What makes it different from other intelligent literary thrillers (sounds like I am creating a new genre but you know what I mean) I hear you ask, and you would be right to because there are some of them about. In part it is the themes I mentioned which add layers to the book and also it is Hall’s sense of humour and fun which, whilst some of the characters occasionally feel slightly two dimensional, transpires at its best with Ian the cat. I haven’t read such a realistic and scene stealing (yet – thankfully – never talking) creature for quite some time. For me it was Ian the themes of loss, the thoughts on the power of words, and, once I got my head around it, the idea of a conceptual thought shark that makes this a thriller with heart and multi-layered concepts.

I knew at some point I’d have to make it up to the cat after our incident earlier in the day. I also knew that when Ian saw we had a new travelling companion he was unlikely to be in a happy or forgiving mood. I could already picture the thundery disgust and disappointment all over his big flat ginger face.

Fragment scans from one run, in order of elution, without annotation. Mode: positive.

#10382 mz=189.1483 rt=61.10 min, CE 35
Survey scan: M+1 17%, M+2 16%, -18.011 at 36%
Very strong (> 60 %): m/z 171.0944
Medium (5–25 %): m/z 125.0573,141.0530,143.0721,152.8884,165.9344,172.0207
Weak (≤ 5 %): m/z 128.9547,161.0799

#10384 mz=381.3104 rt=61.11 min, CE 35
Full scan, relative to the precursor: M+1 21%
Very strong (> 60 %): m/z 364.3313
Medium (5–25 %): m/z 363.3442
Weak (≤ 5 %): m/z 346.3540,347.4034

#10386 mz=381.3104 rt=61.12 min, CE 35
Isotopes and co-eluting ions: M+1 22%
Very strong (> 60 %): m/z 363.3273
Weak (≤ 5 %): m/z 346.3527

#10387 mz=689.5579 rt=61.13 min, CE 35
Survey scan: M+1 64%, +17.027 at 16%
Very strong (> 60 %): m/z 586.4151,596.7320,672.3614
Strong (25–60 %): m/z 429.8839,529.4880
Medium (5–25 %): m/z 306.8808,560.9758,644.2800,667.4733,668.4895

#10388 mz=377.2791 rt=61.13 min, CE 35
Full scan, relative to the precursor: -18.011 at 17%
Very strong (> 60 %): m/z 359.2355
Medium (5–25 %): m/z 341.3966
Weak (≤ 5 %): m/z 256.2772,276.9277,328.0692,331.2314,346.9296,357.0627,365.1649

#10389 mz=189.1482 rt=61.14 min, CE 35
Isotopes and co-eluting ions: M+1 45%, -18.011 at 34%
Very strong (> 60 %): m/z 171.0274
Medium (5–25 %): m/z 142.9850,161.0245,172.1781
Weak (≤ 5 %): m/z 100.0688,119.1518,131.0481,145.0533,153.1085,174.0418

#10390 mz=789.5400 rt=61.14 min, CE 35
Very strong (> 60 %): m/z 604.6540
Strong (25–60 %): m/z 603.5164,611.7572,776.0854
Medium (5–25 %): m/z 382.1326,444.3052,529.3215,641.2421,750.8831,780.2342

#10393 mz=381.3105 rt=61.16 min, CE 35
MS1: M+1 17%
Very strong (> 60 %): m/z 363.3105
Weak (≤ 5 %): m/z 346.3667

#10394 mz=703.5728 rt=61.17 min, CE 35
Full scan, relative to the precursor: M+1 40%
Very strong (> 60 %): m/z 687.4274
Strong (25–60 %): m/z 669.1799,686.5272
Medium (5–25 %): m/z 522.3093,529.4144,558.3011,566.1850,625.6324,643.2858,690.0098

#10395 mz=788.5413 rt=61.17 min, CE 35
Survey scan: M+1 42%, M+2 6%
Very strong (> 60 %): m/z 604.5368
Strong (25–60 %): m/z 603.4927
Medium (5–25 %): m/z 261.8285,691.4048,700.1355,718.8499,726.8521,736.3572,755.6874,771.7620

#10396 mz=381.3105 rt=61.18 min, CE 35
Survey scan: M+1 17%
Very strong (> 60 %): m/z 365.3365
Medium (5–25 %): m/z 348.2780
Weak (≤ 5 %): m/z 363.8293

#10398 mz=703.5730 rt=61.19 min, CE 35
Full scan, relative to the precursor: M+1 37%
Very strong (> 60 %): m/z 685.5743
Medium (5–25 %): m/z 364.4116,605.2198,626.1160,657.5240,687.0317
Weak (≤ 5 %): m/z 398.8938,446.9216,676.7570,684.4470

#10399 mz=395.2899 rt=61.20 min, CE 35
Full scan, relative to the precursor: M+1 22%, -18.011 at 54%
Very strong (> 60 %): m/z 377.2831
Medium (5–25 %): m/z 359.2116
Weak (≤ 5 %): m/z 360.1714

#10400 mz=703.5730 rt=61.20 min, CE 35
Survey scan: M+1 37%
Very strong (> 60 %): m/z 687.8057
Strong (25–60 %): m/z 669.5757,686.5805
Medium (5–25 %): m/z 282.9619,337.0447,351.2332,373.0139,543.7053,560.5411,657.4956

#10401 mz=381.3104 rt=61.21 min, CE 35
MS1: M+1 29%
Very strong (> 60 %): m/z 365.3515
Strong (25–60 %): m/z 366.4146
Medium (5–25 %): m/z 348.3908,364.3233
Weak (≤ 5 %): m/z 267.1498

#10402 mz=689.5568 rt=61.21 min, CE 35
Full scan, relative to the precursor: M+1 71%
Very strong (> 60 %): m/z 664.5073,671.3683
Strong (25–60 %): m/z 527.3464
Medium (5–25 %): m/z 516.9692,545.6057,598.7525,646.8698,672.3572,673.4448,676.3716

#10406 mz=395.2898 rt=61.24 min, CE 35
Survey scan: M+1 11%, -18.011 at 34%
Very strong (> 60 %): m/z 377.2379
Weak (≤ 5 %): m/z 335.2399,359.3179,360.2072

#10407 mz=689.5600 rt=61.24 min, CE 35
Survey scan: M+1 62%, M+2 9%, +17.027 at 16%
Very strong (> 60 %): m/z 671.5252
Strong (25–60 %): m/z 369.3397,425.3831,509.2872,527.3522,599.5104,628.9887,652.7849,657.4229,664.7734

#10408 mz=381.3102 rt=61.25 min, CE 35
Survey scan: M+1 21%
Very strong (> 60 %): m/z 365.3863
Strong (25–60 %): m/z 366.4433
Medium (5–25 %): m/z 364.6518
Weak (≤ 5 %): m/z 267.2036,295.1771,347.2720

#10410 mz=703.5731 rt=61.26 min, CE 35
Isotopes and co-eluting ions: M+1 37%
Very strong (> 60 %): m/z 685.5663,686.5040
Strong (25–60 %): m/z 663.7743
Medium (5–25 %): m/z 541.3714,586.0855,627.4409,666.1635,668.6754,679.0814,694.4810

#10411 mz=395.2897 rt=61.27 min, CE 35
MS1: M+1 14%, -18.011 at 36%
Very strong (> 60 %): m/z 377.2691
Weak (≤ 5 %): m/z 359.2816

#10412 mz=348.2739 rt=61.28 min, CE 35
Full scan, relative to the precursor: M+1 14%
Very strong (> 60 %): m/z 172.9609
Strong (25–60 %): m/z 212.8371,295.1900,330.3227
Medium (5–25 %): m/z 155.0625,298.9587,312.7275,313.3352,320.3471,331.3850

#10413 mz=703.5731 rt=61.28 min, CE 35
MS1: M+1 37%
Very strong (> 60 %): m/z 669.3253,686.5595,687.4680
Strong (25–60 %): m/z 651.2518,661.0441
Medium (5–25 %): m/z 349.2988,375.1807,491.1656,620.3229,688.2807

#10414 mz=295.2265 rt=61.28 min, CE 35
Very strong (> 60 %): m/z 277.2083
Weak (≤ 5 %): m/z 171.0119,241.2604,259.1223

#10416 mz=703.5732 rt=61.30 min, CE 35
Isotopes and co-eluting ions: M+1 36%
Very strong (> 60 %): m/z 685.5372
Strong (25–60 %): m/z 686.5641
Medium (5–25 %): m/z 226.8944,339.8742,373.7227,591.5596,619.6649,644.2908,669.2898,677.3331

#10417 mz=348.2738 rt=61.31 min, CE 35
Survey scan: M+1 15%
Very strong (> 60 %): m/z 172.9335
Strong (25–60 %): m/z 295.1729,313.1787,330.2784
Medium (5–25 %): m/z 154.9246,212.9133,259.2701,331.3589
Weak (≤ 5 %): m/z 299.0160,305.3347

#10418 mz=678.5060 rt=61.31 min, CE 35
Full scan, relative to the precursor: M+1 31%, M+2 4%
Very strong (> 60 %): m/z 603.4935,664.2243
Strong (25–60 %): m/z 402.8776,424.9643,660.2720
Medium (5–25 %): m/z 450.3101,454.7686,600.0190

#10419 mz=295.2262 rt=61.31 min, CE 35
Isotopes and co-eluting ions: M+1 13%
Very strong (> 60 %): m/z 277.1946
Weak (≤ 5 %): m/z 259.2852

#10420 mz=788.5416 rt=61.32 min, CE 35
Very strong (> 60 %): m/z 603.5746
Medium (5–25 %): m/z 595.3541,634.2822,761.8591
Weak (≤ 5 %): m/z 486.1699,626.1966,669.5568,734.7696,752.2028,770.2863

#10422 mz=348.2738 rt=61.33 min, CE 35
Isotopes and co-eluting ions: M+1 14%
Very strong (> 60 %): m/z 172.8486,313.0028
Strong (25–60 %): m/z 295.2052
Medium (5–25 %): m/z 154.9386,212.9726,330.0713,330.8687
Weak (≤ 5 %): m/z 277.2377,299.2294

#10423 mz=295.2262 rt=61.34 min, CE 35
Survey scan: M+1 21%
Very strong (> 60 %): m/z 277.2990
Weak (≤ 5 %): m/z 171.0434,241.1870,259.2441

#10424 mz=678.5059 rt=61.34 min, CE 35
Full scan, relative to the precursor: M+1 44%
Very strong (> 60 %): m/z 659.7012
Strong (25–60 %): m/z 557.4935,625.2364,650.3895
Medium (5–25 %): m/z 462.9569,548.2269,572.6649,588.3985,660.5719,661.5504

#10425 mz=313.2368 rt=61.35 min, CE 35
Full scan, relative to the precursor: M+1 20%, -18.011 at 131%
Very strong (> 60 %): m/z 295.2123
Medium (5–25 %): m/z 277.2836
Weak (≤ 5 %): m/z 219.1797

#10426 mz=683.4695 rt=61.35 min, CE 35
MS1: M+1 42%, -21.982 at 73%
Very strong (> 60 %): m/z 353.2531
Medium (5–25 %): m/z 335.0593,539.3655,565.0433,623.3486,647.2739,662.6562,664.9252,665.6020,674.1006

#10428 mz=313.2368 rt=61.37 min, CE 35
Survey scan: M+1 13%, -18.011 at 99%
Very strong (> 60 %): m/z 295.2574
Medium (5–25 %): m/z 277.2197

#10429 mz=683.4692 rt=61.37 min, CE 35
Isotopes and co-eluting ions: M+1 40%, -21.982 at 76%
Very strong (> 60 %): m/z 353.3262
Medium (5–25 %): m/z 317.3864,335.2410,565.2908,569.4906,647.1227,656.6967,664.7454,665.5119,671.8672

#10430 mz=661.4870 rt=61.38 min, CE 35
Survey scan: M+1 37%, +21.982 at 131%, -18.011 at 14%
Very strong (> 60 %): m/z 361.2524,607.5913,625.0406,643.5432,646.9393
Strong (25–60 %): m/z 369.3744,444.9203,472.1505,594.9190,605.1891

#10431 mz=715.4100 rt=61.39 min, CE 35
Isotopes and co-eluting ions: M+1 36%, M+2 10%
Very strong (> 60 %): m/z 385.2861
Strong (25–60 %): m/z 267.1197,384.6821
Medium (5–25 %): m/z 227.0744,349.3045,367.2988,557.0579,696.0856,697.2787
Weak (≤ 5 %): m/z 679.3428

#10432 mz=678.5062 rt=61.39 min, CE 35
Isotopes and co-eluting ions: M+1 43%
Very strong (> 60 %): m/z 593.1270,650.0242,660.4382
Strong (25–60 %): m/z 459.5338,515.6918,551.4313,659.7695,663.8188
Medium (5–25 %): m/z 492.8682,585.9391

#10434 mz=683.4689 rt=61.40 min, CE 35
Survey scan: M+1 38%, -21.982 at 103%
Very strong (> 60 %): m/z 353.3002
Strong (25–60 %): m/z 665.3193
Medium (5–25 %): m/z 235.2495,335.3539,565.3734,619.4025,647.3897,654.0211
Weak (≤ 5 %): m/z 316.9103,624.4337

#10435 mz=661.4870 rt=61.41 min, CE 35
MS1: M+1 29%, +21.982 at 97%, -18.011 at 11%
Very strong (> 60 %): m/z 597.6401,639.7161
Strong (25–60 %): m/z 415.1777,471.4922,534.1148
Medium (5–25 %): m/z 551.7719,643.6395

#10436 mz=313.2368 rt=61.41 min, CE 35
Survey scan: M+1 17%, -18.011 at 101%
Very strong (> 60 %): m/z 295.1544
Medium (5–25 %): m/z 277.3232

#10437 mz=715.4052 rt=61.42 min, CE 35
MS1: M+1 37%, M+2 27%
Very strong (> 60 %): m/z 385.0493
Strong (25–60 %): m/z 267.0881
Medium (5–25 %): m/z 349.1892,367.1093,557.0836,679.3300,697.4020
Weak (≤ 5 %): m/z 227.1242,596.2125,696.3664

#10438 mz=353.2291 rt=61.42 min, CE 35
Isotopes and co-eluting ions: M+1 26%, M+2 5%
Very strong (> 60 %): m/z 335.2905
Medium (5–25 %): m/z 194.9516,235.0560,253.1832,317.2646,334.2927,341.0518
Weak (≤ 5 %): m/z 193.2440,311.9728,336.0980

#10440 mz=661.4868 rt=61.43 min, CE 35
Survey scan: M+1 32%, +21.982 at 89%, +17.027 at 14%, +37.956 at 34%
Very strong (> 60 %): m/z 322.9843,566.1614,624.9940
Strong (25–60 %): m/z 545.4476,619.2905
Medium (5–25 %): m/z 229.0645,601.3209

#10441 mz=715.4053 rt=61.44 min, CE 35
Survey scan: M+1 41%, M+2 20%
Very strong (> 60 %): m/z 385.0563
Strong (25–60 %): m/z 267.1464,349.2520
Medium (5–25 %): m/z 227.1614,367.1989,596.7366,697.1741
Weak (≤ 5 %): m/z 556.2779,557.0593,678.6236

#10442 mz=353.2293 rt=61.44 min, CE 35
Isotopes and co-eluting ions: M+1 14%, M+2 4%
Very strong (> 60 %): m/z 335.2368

Thinking about it The Raw Shark Texts is also a book about making every word you use matter, and the Steven Hall does just that. He also makes one of those tricky books which once you have read it you find really difficult to explain. If you love books and words and are prepared to let an author take you completely outside your comfort zone (so basically a ‘reader’) then I highly recommend you give this a try. It is an intelligent ‘conceptual’ thriller if ever there was one, and brilliantly written, crafted and plotted at that. Who knew that a 50-page flipbook section of an approaching shark could genuinely scare me?

If you would like to hear more thoughts on The Raw Shark Texts then do head to this episode of Hear Read This! where Rob, Kate, Gavin and I discuss it. Also, as always, if you have read it then let me know your thoughts on how you found it, if you loved it, what you made of the concept and how on earth they are going to make a movie of it?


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Filed under Books of 2014, Canongate Publishing, Review, Steven Hall